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Carolyne Mas: Music

Boss Ladies? Three Women Who Don't Bruce Easily

(ROLLING STONE - Debra Rae Cohen)
November 15, 1979
From ROLLING STONE magazine.
Ellen Foley
Epic/Cleveland International

Ellen Shipley
New York International

Carolyne Mas

By Debra Rae Cohen

"For female rock and rollers, this year's model would seem to be Springsteenette. Sure, the tough-but-tender, late-hours urban romantic is already a hackneyed stereotype, but femininity adds one more neat marketing formula. After all, 'streetwise,' with its glib good/bad-girl overtones, is a sexier catch-word than 'independent.' Whatever the rationale, the specter of Bruce Springsteen haunts each of these debut albums like a nagging refrain. Summoned up by the primarily black-and-white hot-child-in-the-city cover designs, it emerges in the interplay of guitars and sax, in the recurrent images of rebellious night and in the evocation of lion-hearted adolesecent yearning. For Ellen Foley, Ellen Shipley and Carolyne Mas--three undeniably talented New York vocalists--such packaging exacerbates the already complex problem of establishing a singular identity.

(Ellen Foley 'Nightout' LP review.)

(Ellen Shipley 'Ellen Shipley' LP review.)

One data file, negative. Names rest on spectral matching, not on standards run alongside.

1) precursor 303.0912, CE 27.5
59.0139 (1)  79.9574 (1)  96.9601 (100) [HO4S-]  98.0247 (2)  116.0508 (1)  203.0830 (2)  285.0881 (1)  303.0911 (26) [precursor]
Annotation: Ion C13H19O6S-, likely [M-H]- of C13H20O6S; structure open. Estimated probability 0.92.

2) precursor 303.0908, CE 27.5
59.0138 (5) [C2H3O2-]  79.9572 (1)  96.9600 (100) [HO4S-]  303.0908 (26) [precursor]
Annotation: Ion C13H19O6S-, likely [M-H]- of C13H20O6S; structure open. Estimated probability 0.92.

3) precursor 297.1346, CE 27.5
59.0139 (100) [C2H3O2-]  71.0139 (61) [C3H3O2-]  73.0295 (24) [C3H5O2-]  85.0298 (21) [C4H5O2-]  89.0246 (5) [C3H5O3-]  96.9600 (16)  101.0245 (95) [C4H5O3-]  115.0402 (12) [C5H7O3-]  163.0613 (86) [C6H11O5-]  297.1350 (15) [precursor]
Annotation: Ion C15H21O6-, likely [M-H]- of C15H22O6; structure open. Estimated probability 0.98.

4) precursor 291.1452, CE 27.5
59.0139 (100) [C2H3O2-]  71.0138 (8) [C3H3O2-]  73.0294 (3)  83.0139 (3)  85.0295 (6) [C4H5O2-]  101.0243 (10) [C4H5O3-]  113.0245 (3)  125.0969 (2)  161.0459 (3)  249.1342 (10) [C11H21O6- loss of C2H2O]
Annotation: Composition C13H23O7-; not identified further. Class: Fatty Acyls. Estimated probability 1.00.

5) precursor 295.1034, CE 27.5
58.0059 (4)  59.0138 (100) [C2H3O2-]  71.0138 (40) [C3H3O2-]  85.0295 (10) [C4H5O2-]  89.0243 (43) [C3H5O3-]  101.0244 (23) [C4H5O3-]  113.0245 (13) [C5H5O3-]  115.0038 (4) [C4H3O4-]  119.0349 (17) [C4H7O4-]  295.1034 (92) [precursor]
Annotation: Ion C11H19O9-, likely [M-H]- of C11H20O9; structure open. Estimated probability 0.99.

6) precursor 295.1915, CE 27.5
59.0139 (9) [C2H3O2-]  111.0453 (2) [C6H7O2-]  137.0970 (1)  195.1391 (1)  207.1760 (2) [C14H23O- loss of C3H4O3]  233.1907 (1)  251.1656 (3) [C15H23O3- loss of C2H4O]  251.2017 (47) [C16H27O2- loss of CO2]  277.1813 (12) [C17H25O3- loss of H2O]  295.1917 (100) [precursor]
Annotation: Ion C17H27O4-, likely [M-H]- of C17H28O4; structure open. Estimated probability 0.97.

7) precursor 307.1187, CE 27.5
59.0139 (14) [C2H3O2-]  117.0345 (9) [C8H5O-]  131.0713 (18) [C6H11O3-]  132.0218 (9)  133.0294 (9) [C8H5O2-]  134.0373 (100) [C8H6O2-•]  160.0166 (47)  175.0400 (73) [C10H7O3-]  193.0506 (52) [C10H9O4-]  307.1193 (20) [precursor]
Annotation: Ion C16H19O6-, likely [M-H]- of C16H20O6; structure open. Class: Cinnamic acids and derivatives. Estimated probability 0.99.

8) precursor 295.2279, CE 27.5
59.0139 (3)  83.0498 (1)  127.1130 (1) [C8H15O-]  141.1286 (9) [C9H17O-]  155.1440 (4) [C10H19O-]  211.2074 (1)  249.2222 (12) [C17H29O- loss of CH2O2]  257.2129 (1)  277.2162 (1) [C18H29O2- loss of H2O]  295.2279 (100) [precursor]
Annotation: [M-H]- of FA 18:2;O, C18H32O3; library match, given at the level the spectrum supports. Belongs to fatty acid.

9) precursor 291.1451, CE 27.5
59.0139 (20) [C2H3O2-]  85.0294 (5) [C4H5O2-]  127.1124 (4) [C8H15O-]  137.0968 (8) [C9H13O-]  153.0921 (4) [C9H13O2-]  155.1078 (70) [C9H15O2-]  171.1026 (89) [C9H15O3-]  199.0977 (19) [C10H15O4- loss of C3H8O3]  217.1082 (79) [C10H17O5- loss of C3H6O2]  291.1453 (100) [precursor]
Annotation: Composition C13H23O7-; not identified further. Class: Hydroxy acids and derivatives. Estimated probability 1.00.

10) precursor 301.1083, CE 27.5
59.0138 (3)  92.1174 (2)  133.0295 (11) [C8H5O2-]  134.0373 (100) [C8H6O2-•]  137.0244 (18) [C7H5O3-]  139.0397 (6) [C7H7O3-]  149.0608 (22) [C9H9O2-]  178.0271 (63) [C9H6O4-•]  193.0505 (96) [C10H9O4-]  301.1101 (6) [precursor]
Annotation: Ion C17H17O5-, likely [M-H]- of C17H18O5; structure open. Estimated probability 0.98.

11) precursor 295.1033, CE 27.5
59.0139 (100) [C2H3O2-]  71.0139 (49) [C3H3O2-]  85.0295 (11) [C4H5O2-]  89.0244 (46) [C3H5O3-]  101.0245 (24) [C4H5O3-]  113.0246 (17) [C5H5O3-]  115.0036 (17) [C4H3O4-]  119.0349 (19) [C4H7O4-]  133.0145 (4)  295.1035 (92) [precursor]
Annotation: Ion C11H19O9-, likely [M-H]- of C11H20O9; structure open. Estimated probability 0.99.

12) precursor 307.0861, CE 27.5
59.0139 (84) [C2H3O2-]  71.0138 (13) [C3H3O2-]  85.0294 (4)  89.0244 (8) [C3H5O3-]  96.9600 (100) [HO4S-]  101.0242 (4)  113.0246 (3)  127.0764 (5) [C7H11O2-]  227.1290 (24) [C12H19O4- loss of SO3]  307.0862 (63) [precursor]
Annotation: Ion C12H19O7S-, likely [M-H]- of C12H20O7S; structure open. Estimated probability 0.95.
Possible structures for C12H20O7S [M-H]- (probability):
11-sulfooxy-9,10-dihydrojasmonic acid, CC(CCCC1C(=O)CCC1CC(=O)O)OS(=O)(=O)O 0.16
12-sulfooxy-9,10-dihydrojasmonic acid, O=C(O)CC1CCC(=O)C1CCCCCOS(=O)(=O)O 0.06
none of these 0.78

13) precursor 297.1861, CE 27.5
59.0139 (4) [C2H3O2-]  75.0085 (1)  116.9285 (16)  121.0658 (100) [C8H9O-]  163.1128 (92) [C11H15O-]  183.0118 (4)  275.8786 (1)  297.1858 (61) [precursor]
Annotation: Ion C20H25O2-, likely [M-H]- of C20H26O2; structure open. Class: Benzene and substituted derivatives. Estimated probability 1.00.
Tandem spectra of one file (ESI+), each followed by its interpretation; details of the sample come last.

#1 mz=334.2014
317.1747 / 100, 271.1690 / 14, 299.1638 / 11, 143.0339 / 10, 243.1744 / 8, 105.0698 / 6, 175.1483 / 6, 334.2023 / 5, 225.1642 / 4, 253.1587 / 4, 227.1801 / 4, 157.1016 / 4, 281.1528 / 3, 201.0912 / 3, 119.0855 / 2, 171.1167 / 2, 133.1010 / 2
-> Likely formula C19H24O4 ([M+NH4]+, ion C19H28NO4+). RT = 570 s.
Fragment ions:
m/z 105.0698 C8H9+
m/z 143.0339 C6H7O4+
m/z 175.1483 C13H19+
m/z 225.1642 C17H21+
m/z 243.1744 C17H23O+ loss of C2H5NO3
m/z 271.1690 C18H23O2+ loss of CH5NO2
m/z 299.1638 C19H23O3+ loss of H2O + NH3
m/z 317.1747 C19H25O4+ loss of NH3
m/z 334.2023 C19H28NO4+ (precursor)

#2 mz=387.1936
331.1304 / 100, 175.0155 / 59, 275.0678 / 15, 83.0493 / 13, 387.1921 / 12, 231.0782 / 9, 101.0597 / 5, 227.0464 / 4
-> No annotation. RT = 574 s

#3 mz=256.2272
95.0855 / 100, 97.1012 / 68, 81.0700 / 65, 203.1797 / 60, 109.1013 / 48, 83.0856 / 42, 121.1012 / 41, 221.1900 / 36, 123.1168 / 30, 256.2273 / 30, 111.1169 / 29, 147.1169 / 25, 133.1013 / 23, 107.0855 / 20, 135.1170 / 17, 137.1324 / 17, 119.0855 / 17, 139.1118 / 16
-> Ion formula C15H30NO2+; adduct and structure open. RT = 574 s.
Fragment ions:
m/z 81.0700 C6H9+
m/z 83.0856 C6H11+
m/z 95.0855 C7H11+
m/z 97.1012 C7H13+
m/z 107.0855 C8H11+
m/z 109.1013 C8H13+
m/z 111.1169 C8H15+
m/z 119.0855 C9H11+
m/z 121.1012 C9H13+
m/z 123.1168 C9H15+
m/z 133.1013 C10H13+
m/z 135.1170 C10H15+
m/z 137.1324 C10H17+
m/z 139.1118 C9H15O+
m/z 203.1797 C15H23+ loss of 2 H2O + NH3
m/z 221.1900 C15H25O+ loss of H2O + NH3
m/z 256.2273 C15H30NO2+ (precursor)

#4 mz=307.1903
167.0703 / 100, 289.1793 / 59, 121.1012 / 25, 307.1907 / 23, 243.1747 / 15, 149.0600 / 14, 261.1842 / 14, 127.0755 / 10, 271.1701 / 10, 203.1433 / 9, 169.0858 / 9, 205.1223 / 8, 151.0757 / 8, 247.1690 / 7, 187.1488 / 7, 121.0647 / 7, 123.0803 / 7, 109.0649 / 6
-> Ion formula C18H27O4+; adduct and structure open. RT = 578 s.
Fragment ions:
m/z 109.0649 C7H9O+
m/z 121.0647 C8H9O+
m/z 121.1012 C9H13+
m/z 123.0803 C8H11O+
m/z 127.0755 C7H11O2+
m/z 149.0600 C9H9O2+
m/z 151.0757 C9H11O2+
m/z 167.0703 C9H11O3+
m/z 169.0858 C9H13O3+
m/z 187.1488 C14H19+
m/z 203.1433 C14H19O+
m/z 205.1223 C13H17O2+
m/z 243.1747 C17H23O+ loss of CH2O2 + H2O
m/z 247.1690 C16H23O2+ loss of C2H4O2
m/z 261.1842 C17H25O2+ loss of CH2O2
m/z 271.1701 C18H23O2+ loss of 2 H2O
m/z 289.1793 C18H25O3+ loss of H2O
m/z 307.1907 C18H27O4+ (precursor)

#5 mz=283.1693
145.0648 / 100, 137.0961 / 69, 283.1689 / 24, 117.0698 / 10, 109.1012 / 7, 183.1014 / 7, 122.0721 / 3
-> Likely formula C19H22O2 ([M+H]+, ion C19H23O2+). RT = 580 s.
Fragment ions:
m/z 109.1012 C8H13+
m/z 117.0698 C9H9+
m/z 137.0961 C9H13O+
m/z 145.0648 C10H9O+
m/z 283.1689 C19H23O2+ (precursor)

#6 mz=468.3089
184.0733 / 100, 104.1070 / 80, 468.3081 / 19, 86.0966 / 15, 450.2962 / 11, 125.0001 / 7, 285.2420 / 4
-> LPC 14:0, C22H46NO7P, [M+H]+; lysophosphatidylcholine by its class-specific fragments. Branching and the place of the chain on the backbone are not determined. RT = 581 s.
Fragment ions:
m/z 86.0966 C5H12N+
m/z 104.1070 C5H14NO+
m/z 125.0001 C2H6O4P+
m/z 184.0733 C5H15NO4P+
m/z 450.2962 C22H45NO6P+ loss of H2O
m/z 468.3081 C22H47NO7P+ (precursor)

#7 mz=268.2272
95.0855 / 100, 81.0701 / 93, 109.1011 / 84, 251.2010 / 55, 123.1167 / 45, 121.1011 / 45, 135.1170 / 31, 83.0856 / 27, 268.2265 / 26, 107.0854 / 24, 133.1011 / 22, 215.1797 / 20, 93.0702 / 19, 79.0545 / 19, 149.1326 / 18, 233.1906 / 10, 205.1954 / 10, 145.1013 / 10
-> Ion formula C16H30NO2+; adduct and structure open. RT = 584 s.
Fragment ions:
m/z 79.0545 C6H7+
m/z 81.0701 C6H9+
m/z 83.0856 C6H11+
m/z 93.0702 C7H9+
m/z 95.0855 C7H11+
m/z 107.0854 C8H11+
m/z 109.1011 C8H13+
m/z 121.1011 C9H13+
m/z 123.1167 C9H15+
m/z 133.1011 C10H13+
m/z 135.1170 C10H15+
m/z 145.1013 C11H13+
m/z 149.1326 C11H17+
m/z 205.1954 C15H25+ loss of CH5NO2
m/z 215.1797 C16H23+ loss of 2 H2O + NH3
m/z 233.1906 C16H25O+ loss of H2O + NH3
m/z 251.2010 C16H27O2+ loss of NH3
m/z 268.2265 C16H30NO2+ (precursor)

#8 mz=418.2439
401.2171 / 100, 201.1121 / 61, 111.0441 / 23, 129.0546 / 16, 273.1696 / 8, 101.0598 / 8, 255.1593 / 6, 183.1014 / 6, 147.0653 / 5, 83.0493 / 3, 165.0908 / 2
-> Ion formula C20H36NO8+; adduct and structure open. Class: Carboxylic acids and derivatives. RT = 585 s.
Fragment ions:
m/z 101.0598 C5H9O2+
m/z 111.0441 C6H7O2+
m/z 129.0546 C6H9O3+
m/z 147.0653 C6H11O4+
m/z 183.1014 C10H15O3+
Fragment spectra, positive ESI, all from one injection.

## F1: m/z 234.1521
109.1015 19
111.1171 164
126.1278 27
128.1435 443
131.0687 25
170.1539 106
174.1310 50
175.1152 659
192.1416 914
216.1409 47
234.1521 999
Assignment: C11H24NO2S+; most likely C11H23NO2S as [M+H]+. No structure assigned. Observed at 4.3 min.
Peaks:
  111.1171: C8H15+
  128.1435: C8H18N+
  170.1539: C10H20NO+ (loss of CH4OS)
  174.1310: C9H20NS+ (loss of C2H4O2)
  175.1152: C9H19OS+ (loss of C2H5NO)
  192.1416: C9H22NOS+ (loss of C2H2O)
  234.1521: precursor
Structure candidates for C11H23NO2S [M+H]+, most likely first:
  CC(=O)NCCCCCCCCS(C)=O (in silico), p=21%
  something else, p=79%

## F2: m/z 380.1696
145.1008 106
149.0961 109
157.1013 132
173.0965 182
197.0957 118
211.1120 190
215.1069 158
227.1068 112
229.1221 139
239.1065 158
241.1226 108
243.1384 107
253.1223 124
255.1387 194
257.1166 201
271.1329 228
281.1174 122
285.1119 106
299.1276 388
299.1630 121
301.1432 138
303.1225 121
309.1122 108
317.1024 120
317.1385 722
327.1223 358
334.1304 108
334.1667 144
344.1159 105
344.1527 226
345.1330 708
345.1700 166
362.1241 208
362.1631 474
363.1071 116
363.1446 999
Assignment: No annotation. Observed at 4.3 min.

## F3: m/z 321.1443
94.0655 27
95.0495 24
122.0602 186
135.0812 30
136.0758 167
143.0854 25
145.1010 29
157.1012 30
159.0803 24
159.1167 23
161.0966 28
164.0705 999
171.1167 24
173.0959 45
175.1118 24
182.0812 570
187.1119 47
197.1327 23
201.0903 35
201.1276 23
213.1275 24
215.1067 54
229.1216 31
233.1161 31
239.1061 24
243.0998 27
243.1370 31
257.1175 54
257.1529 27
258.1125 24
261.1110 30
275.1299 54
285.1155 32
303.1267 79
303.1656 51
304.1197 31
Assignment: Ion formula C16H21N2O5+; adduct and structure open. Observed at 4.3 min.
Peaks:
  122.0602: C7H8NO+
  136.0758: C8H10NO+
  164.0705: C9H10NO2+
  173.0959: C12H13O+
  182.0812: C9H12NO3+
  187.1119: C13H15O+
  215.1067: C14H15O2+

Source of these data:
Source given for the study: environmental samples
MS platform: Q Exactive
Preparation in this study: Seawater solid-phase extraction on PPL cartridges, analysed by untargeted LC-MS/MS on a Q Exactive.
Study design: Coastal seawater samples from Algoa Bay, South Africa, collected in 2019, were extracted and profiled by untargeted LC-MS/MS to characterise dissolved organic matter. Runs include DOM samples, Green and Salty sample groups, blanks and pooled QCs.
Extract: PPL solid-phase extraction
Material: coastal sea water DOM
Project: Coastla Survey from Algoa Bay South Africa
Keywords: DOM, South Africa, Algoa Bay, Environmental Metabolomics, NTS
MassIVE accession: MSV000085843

Carolyne Mas doesn't take herself quite that seriously. Instead, she sings with a loopy, self-mocking good humor that lends her vocals a cabaret tang. A step beyond trumpeting her iconoclasm, Mas accepts her own flapper-meets-bohemian eccentricity as old hat: a precondition for new, quirky problems and observations. She can see the hero-worshiping devotion that's the flip side of rebellion ('Sadie Says') and be simultaneously appalled and amused by a lover's peremptory dismissal ('Quote Goodbye Quote'), yet she takes the time to celebrate her own extraordinary survival: 'Still sane/You may think you're crossing the line/Still sane/You may think you're losing your mind/And you stare in their faces.../Still sane.'

There's a sameness to Mas' easygoing Springsteen-type tunes, but they're unfailingly catchy and sculpted into full, compact arrangements. Simple hooks tied to vocal phrases are laid out, traded off, repeated and built up by David Landau's guitar, Robbie Kondor's piano and Crispin Cioe's succinct sax. Producer Steve Burgh, whose restraint helped make Steve Forbert's debut album a delight, favors Carolyne Mas with a similar hands-off delicacy. The result is a likable, unpretentious, adult LP that, in its cohesive musicianship and telling detail, comes close to capturing some of Bruce Springsteen's spirit instead of merely his stance. 'We both like the same things/But we don't go about them the same way,' Mas sings simply, puzzling through the problem of lovers at odds. It's a reminder that the first step toward street smarts is just learning to look both ways."